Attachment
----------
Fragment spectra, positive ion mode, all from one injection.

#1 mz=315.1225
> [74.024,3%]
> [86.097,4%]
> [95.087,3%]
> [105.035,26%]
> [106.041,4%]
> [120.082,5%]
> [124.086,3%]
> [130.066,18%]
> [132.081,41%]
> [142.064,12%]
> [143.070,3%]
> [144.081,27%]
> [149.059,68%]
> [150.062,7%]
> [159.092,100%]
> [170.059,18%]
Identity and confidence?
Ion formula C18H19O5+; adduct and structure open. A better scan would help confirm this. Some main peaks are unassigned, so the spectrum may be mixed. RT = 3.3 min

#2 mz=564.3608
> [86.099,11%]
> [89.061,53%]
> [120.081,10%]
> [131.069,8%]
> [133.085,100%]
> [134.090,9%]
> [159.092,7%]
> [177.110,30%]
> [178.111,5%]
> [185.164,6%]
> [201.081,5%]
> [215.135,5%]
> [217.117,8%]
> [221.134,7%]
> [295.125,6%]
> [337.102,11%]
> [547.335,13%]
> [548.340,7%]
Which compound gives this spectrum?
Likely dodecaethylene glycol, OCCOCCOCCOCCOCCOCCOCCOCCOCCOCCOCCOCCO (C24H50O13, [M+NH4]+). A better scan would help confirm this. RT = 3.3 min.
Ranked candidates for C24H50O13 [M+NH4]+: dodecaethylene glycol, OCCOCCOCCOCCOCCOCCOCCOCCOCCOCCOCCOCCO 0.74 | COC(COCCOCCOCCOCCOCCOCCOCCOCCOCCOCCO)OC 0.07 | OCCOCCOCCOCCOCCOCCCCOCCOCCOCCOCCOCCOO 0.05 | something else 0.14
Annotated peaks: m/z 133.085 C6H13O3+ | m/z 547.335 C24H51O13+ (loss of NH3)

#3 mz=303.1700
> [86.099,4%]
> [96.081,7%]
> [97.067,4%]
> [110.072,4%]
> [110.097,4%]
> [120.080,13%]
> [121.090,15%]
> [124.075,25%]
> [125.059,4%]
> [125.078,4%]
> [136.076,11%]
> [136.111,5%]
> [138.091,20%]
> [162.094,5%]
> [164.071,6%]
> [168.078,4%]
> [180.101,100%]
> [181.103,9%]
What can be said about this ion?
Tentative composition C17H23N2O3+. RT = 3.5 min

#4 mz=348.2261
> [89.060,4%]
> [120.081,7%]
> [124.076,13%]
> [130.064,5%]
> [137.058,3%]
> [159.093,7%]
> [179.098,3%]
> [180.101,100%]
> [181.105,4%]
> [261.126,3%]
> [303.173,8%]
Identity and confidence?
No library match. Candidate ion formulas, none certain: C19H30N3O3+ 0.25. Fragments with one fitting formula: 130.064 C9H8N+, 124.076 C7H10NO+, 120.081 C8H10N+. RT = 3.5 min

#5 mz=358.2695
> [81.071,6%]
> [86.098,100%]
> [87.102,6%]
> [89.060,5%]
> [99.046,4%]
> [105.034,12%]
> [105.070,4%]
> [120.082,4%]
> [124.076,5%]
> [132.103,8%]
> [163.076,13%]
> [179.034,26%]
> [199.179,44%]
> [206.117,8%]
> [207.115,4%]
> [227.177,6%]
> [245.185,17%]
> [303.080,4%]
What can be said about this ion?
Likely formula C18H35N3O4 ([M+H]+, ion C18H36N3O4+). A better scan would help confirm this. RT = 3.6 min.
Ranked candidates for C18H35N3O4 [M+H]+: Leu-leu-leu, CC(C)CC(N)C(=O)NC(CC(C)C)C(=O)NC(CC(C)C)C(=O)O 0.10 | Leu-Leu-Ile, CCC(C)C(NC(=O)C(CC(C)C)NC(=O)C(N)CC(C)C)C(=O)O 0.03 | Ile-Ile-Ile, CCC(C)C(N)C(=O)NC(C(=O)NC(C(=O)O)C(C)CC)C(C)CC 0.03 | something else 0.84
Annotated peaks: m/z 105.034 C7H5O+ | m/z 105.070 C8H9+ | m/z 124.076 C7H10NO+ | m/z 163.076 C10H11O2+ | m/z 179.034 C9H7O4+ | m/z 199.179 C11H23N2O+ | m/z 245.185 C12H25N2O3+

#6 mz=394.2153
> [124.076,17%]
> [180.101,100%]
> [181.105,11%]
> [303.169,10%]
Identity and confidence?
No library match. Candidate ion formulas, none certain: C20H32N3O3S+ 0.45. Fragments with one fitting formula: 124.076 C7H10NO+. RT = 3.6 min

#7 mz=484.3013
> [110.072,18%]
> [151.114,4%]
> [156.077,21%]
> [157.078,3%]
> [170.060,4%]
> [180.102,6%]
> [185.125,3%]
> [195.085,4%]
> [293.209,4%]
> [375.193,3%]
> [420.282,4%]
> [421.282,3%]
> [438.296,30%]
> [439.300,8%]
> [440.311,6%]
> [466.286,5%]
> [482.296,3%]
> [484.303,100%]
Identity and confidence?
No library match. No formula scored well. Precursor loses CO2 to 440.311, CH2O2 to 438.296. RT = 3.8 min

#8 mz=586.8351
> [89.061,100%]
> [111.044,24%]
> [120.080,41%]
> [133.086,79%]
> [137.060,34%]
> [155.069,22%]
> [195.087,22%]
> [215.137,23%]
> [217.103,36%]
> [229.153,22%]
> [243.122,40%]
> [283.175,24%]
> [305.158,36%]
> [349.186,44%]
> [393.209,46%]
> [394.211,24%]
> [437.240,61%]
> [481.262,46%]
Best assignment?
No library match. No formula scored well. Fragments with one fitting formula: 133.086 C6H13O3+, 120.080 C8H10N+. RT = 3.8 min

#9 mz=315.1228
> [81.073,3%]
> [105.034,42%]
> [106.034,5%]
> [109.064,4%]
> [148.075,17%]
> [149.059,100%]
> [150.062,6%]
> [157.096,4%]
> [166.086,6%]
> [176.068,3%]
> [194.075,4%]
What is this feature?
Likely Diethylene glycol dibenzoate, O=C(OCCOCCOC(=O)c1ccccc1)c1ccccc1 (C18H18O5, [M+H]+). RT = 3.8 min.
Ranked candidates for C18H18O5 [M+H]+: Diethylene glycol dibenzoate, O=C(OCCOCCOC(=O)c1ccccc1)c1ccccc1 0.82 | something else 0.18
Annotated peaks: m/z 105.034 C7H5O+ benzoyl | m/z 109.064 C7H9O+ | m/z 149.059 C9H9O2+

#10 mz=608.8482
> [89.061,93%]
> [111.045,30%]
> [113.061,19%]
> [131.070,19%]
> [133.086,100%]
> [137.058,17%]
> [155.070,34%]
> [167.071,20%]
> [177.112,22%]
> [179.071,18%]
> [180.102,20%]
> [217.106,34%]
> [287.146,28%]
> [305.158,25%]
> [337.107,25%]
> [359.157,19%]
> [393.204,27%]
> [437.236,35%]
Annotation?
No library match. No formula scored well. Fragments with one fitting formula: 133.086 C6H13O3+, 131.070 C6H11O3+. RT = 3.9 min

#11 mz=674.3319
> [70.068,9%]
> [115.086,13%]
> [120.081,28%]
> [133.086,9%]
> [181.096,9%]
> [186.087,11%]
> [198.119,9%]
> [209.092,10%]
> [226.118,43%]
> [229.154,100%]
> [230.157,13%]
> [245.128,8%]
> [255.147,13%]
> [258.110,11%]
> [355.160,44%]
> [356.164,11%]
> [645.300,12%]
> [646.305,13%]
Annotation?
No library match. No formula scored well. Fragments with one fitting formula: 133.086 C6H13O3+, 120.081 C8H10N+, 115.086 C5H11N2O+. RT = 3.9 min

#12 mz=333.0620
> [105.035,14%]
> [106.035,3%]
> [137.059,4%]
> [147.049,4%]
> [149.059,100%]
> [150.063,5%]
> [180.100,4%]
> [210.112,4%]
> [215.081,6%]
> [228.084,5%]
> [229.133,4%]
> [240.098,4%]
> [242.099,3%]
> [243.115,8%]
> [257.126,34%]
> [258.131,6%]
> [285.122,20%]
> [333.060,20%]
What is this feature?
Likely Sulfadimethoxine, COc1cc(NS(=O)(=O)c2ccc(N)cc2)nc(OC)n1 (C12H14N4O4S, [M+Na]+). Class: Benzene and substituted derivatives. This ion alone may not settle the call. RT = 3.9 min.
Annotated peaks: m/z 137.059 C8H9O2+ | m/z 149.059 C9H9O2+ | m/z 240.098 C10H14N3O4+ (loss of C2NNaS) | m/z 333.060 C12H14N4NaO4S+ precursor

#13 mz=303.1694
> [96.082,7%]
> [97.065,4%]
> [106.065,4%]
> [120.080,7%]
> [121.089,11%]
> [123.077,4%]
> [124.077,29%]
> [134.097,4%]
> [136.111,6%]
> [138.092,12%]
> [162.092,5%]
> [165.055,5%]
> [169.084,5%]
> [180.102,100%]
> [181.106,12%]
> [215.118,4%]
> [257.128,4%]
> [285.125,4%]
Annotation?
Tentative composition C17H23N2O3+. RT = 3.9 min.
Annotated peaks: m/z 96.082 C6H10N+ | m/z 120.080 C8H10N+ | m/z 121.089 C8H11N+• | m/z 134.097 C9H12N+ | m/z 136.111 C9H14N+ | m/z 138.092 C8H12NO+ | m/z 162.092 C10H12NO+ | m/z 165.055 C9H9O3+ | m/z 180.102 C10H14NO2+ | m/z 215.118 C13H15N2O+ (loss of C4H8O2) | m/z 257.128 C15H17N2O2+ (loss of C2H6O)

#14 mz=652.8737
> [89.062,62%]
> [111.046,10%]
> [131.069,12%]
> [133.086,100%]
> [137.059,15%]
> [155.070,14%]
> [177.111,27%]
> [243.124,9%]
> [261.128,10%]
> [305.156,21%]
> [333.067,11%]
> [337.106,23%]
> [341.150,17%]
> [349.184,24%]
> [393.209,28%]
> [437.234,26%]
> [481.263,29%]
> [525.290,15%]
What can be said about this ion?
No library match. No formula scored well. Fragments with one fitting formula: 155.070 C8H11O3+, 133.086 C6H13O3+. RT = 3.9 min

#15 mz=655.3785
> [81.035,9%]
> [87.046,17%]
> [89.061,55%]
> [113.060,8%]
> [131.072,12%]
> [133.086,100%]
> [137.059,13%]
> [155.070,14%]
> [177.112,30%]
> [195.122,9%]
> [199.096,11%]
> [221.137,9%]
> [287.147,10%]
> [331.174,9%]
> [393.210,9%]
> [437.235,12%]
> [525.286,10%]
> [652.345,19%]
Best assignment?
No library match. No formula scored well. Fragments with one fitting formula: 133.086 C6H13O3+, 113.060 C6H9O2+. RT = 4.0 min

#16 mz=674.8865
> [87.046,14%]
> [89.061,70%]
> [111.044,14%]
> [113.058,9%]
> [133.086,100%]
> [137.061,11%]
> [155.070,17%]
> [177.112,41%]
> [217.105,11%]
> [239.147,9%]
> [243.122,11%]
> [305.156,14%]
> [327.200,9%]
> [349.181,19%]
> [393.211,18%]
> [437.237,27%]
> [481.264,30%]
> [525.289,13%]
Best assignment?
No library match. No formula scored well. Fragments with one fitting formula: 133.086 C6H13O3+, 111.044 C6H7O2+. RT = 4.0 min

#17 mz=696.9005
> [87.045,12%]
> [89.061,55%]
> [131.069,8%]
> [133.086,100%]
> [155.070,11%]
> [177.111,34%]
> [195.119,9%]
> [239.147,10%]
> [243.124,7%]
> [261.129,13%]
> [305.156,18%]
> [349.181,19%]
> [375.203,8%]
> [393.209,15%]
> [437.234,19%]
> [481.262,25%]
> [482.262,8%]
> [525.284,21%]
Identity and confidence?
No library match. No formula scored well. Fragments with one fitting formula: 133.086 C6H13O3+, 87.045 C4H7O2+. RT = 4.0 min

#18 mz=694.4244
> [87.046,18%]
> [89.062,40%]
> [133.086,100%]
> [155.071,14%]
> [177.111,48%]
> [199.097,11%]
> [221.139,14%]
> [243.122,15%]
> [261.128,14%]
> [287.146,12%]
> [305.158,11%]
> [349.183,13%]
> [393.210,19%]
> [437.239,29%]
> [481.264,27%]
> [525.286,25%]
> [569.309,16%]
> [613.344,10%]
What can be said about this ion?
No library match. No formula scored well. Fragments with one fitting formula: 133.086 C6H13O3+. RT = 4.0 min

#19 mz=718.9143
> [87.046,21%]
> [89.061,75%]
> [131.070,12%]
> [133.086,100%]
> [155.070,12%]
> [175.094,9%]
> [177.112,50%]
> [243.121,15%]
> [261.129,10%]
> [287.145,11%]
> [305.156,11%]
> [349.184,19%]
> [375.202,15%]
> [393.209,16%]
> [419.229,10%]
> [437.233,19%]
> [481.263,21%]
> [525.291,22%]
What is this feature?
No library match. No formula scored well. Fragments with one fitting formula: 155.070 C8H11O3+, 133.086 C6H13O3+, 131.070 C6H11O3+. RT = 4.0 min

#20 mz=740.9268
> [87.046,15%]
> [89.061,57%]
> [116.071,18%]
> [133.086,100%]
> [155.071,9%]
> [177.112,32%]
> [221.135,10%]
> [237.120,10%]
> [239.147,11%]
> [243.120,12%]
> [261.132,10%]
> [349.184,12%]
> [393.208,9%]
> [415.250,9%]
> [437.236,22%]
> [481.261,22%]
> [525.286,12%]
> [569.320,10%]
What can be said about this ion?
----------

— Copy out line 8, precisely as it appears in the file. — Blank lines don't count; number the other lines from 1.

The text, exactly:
> [120.082,5%]